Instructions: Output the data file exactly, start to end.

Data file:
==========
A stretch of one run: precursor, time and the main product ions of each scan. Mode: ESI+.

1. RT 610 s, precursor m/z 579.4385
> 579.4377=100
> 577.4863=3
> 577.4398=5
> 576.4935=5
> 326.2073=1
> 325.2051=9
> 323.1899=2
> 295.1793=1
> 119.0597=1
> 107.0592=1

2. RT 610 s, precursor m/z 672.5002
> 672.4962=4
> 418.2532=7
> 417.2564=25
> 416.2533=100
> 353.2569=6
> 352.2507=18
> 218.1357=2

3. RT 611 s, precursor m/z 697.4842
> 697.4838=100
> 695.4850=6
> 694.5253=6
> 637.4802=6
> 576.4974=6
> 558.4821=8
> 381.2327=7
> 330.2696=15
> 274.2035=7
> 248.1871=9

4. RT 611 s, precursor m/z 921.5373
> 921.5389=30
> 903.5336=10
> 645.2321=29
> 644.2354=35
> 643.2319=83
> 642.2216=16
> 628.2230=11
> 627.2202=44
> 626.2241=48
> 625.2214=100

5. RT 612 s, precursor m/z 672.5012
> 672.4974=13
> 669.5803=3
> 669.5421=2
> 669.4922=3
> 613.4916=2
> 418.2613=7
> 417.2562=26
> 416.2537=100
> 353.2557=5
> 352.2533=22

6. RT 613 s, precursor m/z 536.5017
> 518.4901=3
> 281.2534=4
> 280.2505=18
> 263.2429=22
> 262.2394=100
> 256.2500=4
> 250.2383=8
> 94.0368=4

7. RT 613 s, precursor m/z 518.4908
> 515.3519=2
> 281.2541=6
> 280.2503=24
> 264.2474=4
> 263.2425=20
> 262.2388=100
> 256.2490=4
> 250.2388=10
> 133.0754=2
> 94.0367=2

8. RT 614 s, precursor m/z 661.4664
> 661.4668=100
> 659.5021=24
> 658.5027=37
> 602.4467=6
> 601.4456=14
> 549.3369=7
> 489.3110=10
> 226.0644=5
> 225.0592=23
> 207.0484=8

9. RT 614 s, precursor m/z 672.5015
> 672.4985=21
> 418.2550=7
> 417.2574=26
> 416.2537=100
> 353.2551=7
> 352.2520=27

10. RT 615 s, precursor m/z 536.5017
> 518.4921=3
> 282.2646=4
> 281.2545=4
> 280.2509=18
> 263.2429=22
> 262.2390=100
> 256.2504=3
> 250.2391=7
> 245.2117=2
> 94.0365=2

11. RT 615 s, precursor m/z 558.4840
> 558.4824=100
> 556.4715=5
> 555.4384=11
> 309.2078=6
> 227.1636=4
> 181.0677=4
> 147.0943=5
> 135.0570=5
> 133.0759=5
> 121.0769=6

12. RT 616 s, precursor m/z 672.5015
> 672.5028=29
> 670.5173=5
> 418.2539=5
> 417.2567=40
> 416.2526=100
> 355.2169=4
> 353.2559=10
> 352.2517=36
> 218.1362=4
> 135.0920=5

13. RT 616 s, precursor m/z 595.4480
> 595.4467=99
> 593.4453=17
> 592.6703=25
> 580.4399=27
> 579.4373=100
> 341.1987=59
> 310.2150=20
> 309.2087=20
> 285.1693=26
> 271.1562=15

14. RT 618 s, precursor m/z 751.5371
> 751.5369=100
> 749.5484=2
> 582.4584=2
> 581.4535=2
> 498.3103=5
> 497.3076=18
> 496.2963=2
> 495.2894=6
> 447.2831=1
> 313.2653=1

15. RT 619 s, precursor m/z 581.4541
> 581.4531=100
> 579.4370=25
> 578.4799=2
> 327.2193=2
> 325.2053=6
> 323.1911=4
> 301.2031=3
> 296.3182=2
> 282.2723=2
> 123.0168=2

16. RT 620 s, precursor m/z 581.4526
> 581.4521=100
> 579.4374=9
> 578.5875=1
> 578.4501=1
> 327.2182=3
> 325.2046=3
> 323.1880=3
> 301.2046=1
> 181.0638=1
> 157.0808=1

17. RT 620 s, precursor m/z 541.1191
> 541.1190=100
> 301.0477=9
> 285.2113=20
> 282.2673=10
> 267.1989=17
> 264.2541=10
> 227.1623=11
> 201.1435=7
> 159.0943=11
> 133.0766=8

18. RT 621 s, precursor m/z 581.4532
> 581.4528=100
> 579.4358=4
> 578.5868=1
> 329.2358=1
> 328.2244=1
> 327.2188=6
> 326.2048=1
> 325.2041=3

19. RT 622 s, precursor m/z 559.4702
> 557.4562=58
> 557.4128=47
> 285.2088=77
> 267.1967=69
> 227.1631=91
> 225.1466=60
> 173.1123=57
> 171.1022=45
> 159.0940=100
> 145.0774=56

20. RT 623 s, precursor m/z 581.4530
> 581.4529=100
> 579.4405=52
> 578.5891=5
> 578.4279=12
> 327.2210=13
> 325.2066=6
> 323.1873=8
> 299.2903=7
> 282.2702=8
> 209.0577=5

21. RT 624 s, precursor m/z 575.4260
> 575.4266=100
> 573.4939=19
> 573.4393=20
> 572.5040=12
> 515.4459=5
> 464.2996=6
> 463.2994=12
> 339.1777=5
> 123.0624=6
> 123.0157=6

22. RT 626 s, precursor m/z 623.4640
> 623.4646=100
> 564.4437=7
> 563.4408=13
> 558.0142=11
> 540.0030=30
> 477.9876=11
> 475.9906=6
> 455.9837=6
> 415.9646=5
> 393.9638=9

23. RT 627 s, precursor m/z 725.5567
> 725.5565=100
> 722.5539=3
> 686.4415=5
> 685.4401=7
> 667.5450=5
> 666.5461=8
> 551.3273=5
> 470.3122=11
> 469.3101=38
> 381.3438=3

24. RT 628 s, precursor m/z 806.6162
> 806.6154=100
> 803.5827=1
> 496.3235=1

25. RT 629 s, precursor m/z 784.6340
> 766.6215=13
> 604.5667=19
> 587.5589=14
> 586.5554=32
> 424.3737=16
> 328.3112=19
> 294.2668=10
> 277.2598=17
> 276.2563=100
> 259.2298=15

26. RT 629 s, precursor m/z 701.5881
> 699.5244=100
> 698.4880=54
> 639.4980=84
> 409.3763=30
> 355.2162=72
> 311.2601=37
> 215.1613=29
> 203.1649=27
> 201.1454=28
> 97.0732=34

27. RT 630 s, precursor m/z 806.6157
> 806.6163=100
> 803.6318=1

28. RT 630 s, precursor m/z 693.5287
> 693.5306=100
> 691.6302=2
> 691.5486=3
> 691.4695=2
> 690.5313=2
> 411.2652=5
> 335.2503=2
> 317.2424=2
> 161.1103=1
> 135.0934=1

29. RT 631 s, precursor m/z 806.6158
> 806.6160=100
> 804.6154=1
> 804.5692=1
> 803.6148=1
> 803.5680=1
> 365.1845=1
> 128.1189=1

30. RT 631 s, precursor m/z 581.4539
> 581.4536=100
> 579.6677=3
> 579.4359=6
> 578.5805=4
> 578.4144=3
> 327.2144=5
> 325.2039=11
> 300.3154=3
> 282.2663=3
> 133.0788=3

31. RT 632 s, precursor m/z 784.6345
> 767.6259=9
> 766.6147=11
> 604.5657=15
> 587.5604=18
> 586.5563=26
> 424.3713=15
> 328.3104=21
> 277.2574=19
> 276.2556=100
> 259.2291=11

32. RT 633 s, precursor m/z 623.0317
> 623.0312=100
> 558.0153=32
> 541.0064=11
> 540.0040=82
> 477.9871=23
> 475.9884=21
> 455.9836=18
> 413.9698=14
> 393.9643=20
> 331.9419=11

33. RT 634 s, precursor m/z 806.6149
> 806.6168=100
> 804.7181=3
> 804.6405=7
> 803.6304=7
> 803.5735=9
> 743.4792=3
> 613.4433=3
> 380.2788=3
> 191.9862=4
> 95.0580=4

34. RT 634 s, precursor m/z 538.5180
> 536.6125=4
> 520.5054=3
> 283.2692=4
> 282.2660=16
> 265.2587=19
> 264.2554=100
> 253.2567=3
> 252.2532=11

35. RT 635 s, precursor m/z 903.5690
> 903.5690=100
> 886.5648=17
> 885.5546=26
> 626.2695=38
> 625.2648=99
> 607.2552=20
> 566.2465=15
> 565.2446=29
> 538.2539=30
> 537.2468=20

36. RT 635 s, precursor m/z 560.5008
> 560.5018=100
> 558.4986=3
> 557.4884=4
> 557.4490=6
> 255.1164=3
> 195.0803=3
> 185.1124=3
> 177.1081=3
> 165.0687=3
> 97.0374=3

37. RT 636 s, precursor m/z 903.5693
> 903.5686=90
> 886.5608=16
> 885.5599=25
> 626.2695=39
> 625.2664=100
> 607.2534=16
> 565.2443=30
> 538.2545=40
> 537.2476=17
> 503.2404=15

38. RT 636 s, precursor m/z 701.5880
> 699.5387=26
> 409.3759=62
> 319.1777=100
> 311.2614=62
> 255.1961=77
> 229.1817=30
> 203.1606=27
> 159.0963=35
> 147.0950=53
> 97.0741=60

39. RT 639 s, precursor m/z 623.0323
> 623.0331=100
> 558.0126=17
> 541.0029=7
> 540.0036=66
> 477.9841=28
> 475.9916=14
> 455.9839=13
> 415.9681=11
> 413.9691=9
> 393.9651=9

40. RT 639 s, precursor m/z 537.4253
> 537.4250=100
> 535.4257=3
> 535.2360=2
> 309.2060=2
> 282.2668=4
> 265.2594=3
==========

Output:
A stretch of one run: precursor, time and the main product ions of each scan. Mode: ESI+.

1. RT 610 s, precursor m/z 579.4385
> 579.4377=100
> 577.4863=3
> 577.4398=5
> 576.4935=5
> 326.2073=1
> 325.2051=9
> 323.1899=2
> 295.1793=1
> 119.0597=1
> 107.0592=1

2. RT 610 s, precursor m/z 672.5002
> 672.4962=4
> 418.2532=7
> 417.2564=25
> 416.2533=100
> 353.2569=6
> 352.2507=18
> 218.1357=2

3. RT 611 s, precursor m/z 697.4842
> 697.4838=100
> 695.4850=6
> 694.5253=6
> 637.4802=6
> 576.4974=6
> 558.4821=8
> 381.2327=7
> 330.2696=15
> 274.2035=7
> 248.1871=9

4. RT 611 s, precursor m/z 921.5373
> 921.5389=30
> 903.5336=10
> 645.2321=29
> 644.2354=35
> 643.2319=83
> 642.2216=16
> 628.2230=11
> 627.2202=44
> 626.2241=48
> 625.2214=100

5. RT 612 s, precursor m/z 672.5012
> 672.4974=13
> 669.5803=3
> 669.5421=2
> 669.4922=3
> 613.4916=2
> 418.2613=7
> 417.2562=26
> 416.2537=100
> 353.2557=5
> 352.2533=22

6. RT 613 s, precursor m/z 536.5017
> 518.4901=3
> 281.2534=4
> 280.2505=18
> 263.2429=22
> 262.2394=100
> 256.2500=4
> 250.2383=8
> 94.0368=4

7. RT 613 s, precursor m/z 518.4908
> 515.3519=2
> 281.2541=6
> 280.2503=24
> 264.2474=4
> 263.2425=20
> 262.2388=100
> 256.2490=4
> 250.2388=10
> 133.0754=2
> 94.0367=2

8. RT 614 s, precursor m/z 661.4664
> 661.4668=100
> 659.5021=24
> 658.5027=37
> 602.4467=6
> 601.4456=14
> 549.3369=7
> 489.3110=10
> 226.0644=5
> 225.0592=23
> 207.0484=8

9. RT 614 s, precursor m/z 672.5015
> 672.4985=21
> 418.2550=7
> 417.2574=26
> 416.2537=100
> 353.2551=7
> 352.2520=27

10. RT 615 s, precursor m/z 536.5017
> 518.4921=3
> 282.2646=4
> 281.2545=4
> 280.2509=18
> 263.2429=22
> 262.2390=100
> 256.2504=3
> 250.2391=7
> 245.2117=2
> 94.0365=2

11. RT 615 s, precursor m/z 558.4840
> 558.4824=100
> 556.4715=5
> 555.4384=11
> 309.2078=6
> 227.1636=4
> 181.0677=4
> 147.0943=5
> 135.0570=5
> 133.0759=5
> 121.0769=6

12. RT 616 s, precursor m/z 672.5015
> 672.5028=29
> 670.5173=5
> 418.2539=5
> 417.2567=40
> 416.2526=100
> 355.2169=4
> 353.2559=10
> 352.2517=36
> 218.1362=4
> 135.0920=5

13. RT 616 s, precursor m/z 595.4480
> 595.4467=99
> 593.4453=17
> 592.6703=25
> 580.4399=27
> 579.4373=100
> 341.1987=59
> 310.2150=20
> 309.2087=20
> 285.1693=26
> 271.1562=15

14. RT 618 s, precursor m/z 751.5371
> 751.5369=100
> 749.5484=2
> 582.4584=2
> 581.4535=2
> 498.3103=5
> 497.3076=18
> 496.2963=2
> 495.2894=6
> 447.2831=1
> 313.2653=1

15. RT 619 s, precursor m/z 581.4541
> 581.4531=100
> 579.4370=25
> 578.4799=2
> 327.2193=2
> 325.2053=6
> 323.1911=4
> 301.2031=3
> 296.3182=2
> 282.2723=2
> 123.0168=2

16. RT 620 s, precursor m/z 581.4526
> 581.4521=100
> 579.4374=9
> 578.5875=1
> 578.4501=1
> 327.2182=3
> 325.2046=3
> 323.1880=3
> 301.2046=1
> 181.0638=1
> 157.0808=1

17. RT 620 s, precursor m/z 541.1191
> 541.1190=100
> 301.0477=9
> 285.2113=20
> 282.2673=10
> 267.1989=17
> 264.2541=10
> 227.1623=11
> 201.1435=7
> 159.0943=11
> 133.0766=8

18. RT 621 s, precursor m/z 581.4532
> 581.4528=100
> 579.4358=4
> 578.5868=1
> 329.2358=1
> 328.2244=1
> 327.2188=6
> 326.2048=1
> 325.2041=3

19. RT 622 s, precursor m/z 559.4702
> 557.4562=58
> 557.4128=47
> 285.2088=77
> 267.1967=69
> 227.1631=91
> 225.1466=60
> 173.1123=57
> 171.1022=45
> 159.0940=100
> 145.0774=56

20. RT 623 s, precursor m/z 581.4530
> 581.4529=100
> 579.4405=52
> 578.5891=5
> 578.4279=12
> 327.2210=13
> 325.2066=6
> 323.1873=8
> 299.2903=7
> 282.2702=8
> 209.0577=5

21. RT 624 s, precursor m/z 575.4260
> 575.4266=100
> 573.4939=19
> 573.4393=20
> 572.5040=12
> 515.4459=5
> 464.2996=6
> 463.2994=12
> 339.1777=5
> 123.0624=6
> 123.0157=6

22. RT 626 s, precursor m/z 623.4640
> 623.4646=100
> 564.4437=7
> 563.4408=13
> 558.0142=11
> 540.0030=30
> 477.9876=11
> 475.9906=6
> 455.9837=6
> 415.9646=5
> 393.9638=9

23. RT 627 s, precursor m/z 725.5567
> 725.5565=100
> 722.5539=3
> 686.4415=5
> 685.4401=7
> 667.5450=5
> 666.5461=8
> 551.3273=5
> 470.3122=11
> 469.3101=38
> 381.3438=3

24. RT 628 s, precursor m/z 806.6162
> 806.6154=100
> 803.5827=1
> 496.3235=1

25. RT 629 s, precursor m/z 784.6340
> 766.6215=13
> 604.5667=19
> 587.5589=14
> 586.5554=32
> 424.3737=16
> 328.3112=19
> 294.2668=10
> 277.2598=17
> 276.2563=100
> 259.2298=15

26. RT 629 s, precursor m/z 701.5881
> 699.5244=100
> 698.4880=54
> 639.4980=84
> 409.3763=30
> 355.2162=72
> 311.2601=37
> 215.1613=29
> 203.1649=27
> 201.1454=28
> 97.0732=34

27. RT 630 s, precursor m/z 806.6157
> 806.6163=100
> 803.6318=1

28. RT 630 s, precursor m/z 693.5287
> 693.5306=100
> 691.6302=2
> 691.5486=3
> 691.4695=2
> 690.5313=2
> 411.2652=5
> 335.2503=2
> 317.2424=2
> 161.1103=1
> 135.0934=1

29. RT 631 s, precursor m/z 806.6158
> 806.6160=100
> 804.6154=1
> 804.5692=1
> 803.6148=1
> 803.5680=1
> 365.1845=1
> 128.1189=1

30. RT 631 s, precursor m/z 581.4539
> 581.4536=100
> 579.6677=3
> 579.4359=6
> 578.5805=4
> 578.4144=3
> 327.2144=5
> 325.2039=11
> 300.3154=3
> 282.2663=3
> 133.0788=3

31. RT 632 s, precursor m/z 784.6345
> 767.6259=9
> 766.6147=11
> 604.5657=15
> 587.5604=18
> 586.5563=26
> 424.3713=15
> 328.3104=21
> 277.2574=19
> 276.2556=100
> 259.2291=11

32. RT 633 s, precursor m/z 623.0317
> 623.0312=100
> 558.0153=32
> 541.0064=11
> 540.0040=82
> 477.9871=23
> 475.9884=21
> 455.9836=18
> 413.9698=14
> 393.9643=20
> 331.9419=11

33. RT 634 s, precursor m/z 806.6149
> 806.6168=100
> 804.7181=3
> 804.6405=7
> 803.6304=7
> 803.5735=9
> 743.4792=3
> 613.4433=3
> 380.2788=3
> 191.9862=4
> 95.0580=4

34. RT 634 s, precursor m/z 538.5180
> 536.6125=4
> 520.5054=3
> 283.2692=4
> 282.2660=16
> 265.2587=19
> 264.2554=100
> 253.2567=3
> 252.2532=11

35. RT 635 s, precursor m/z 903.5690
> 903.5690=100
> 886.5648=17
> 885.5546=26
> 626.2695=38
> 625.2648=99
> 607.2552=20
> 566.2465=15
> 565.2446=29
> 538.2539=30
> 537.2468=20

36. RT 635 s, precursor m/z 560.5008
> 560.5018=100
> 558.4986=3
> 557.4884=4
> 557.4490=6
> 255.1164=3
> 195.0803=3
> 185.1124=3
> 177.1081=3
> 165.0687=3
> 97.0374=3

37. RT 636 s, precursor m/z 903.5693
> 903.5686=90
> 886.5608=16
> 885.5599=25
> 626.2695=39
> 625.2664=100
> 607.2534=16
> 565.2443=30
> 538.2545=40
> 537.2476=17
> 503.2404=15

38. RT 636 s, precursor m/z 701.5880
> 699.5387=26
> 409.3759=62
> 319.1777=100
> 311.2614=62
> 255.1961=77
> 229.1817=30
> 203.1606=27
> 159.0963=35
> 147.0950=53
> 97.0741=60

39. RT 639 s, precursor m/z 623.0323
> 623.0331=100
> 558.0126=17
> 541.0029=7
> 540.0036=66
> 477.9841=28
> 475.9916=14
> 455.9839=13
> 415.9681=11
> 413.9691=9
> 393.9651=9

40. RT 639 s, precursor m/z 537.4253
> 537.4250=100
> 535.4257=3
> 535.2360=2
> 309.2060=2
> 282.2668=4
> 265.2594=3